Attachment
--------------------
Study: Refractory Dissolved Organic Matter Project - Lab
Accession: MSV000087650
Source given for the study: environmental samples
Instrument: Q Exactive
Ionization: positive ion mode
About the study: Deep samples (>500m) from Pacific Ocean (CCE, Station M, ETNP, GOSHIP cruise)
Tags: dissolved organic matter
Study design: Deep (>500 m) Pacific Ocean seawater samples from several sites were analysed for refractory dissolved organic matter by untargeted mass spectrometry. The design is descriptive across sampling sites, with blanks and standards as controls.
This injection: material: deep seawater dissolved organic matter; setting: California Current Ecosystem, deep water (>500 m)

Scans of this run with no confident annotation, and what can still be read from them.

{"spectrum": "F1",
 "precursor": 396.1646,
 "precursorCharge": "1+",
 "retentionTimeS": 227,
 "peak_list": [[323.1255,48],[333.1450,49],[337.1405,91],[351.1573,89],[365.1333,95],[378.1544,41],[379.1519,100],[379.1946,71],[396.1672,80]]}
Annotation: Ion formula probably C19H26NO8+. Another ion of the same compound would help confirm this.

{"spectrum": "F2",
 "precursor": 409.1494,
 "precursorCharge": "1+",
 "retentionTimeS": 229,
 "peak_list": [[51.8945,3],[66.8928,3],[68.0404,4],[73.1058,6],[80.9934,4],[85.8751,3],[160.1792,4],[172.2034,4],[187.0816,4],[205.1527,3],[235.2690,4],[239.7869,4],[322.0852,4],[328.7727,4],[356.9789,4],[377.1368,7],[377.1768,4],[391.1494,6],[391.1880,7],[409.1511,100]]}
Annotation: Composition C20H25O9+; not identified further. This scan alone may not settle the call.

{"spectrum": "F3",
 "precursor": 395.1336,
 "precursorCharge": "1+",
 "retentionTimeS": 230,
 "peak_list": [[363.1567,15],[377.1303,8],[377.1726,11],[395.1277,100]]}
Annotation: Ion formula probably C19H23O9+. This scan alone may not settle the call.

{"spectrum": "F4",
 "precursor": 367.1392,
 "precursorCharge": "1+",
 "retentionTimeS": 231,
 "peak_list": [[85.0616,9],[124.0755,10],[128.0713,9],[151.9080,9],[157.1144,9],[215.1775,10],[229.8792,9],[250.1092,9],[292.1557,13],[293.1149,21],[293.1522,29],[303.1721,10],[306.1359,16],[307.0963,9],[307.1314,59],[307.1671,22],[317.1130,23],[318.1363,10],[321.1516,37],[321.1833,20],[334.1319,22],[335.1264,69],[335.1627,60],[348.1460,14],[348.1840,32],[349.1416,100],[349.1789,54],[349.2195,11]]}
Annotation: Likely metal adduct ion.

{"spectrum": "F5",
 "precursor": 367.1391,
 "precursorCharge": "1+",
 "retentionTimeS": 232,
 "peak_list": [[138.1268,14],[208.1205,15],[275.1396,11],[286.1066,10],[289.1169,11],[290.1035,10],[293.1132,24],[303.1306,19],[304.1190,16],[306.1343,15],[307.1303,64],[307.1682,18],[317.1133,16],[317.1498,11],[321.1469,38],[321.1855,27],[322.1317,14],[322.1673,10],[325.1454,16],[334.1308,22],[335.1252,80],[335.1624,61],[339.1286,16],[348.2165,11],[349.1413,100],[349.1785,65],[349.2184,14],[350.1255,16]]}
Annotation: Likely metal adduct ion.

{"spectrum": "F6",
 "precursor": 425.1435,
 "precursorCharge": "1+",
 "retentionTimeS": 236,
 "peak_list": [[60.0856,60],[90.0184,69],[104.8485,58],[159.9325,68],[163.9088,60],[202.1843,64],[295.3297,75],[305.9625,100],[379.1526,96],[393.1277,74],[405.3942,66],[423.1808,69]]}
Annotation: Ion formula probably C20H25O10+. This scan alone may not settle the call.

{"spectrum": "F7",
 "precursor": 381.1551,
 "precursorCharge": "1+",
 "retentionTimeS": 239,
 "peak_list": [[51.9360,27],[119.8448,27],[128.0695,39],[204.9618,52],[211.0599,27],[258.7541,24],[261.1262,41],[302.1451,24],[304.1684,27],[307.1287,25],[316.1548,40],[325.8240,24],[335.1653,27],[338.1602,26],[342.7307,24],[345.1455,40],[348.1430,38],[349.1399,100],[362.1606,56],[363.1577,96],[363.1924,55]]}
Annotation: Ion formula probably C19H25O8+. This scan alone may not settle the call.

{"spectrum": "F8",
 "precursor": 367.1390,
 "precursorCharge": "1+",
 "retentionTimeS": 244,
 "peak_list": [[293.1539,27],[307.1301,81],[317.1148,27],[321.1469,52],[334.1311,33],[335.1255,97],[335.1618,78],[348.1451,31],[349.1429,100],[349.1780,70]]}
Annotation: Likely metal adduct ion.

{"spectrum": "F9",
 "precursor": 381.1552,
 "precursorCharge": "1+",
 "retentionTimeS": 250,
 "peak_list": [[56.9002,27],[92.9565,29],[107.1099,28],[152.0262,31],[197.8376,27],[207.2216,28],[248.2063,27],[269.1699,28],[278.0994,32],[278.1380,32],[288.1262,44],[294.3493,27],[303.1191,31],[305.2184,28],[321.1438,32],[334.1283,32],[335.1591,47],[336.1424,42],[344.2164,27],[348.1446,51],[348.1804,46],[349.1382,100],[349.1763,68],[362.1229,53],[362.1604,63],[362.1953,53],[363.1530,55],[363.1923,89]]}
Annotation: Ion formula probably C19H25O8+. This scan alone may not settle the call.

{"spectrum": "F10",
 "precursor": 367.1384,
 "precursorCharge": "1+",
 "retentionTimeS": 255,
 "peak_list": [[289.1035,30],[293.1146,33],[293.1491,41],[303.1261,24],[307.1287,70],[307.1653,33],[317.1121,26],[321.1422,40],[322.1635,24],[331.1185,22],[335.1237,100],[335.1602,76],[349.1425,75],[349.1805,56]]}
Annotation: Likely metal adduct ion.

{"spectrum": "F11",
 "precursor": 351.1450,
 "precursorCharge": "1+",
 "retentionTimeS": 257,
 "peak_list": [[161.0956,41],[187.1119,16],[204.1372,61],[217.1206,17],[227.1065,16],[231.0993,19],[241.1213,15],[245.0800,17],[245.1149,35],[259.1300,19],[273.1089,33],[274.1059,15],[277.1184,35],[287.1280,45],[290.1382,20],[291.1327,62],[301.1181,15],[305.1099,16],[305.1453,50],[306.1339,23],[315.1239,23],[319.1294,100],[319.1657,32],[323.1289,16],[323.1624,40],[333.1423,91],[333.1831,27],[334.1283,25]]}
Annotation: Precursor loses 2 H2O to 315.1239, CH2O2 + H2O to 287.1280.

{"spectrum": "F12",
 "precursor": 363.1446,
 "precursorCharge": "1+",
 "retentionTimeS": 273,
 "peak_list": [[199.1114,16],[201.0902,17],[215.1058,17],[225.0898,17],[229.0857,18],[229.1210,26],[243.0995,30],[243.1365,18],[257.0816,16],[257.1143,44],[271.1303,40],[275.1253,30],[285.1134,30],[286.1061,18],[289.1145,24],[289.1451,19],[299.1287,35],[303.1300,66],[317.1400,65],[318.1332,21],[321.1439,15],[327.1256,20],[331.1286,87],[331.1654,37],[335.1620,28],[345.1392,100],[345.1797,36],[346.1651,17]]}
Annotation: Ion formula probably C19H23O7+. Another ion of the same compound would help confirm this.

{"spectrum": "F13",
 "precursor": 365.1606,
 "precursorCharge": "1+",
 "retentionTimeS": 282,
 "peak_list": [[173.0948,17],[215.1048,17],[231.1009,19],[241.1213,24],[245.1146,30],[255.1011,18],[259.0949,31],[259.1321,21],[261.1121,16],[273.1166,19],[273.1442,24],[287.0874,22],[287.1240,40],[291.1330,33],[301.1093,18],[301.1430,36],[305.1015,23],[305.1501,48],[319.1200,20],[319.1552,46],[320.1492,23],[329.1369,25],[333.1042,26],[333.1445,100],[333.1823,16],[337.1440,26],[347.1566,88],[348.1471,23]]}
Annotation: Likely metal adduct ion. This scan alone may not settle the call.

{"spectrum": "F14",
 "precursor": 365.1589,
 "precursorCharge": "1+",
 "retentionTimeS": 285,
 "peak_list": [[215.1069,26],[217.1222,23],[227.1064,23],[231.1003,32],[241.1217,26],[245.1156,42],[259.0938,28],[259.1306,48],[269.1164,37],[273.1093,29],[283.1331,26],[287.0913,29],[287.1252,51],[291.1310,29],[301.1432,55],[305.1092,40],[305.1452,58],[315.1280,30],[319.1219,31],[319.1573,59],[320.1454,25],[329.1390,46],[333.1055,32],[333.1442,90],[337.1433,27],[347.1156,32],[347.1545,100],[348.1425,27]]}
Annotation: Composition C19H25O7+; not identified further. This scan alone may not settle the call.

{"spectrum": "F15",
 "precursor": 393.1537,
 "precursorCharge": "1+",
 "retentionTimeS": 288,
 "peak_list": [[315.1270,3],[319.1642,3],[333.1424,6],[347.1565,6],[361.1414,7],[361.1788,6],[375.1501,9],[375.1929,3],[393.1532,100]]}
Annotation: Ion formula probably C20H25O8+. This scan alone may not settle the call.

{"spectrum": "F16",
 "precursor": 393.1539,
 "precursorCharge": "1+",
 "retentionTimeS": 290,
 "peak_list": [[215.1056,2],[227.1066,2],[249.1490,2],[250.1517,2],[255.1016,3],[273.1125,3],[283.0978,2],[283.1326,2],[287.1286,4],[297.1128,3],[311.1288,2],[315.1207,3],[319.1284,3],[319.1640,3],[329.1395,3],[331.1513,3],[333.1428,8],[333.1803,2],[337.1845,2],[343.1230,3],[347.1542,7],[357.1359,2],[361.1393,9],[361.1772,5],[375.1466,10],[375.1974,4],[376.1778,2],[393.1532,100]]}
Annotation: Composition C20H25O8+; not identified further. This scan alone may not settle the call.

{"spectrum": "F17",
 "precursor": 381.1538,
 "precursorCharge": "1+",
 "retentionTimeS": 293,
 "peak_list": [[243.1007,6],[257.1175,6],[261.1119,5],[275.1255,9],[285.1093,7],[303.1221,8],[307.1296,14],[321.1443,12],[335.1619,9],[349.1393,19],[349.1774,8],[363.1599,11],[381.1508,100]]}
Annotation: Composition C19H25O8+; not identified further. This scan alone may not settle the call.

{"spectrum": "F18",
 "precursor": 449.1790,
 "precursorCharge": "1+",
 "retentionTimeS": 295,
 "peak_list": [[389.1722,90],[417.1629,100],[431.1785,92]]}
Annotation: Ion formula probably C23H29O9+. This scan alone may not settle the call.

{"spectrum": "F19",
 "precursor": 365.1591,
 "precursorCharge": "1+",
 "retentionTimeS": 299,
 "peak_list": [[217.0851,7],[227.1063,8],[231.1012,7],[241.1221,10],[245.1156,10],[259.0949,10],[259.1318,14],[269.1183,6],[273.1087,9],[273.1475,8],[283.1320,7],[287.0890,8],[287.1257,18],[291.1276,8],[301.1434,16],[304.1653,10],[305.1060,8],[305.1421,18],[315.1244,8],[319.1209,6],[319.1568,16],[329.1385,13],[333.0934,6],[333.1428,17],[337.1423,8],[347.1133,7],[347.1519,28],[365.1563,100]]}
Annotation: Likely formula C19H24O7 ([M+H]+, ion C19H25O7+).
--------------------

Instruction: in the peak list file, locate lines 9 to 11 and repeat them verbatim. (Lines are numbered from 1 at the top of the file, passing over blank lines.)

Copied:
This injection: material: deep seawater dissolved organic matter; setting: California Current Ecosystem, deep water (>500 m)

Scans of this run with no confident annotation, and what can still be read from them.

{"spectrum": "F1",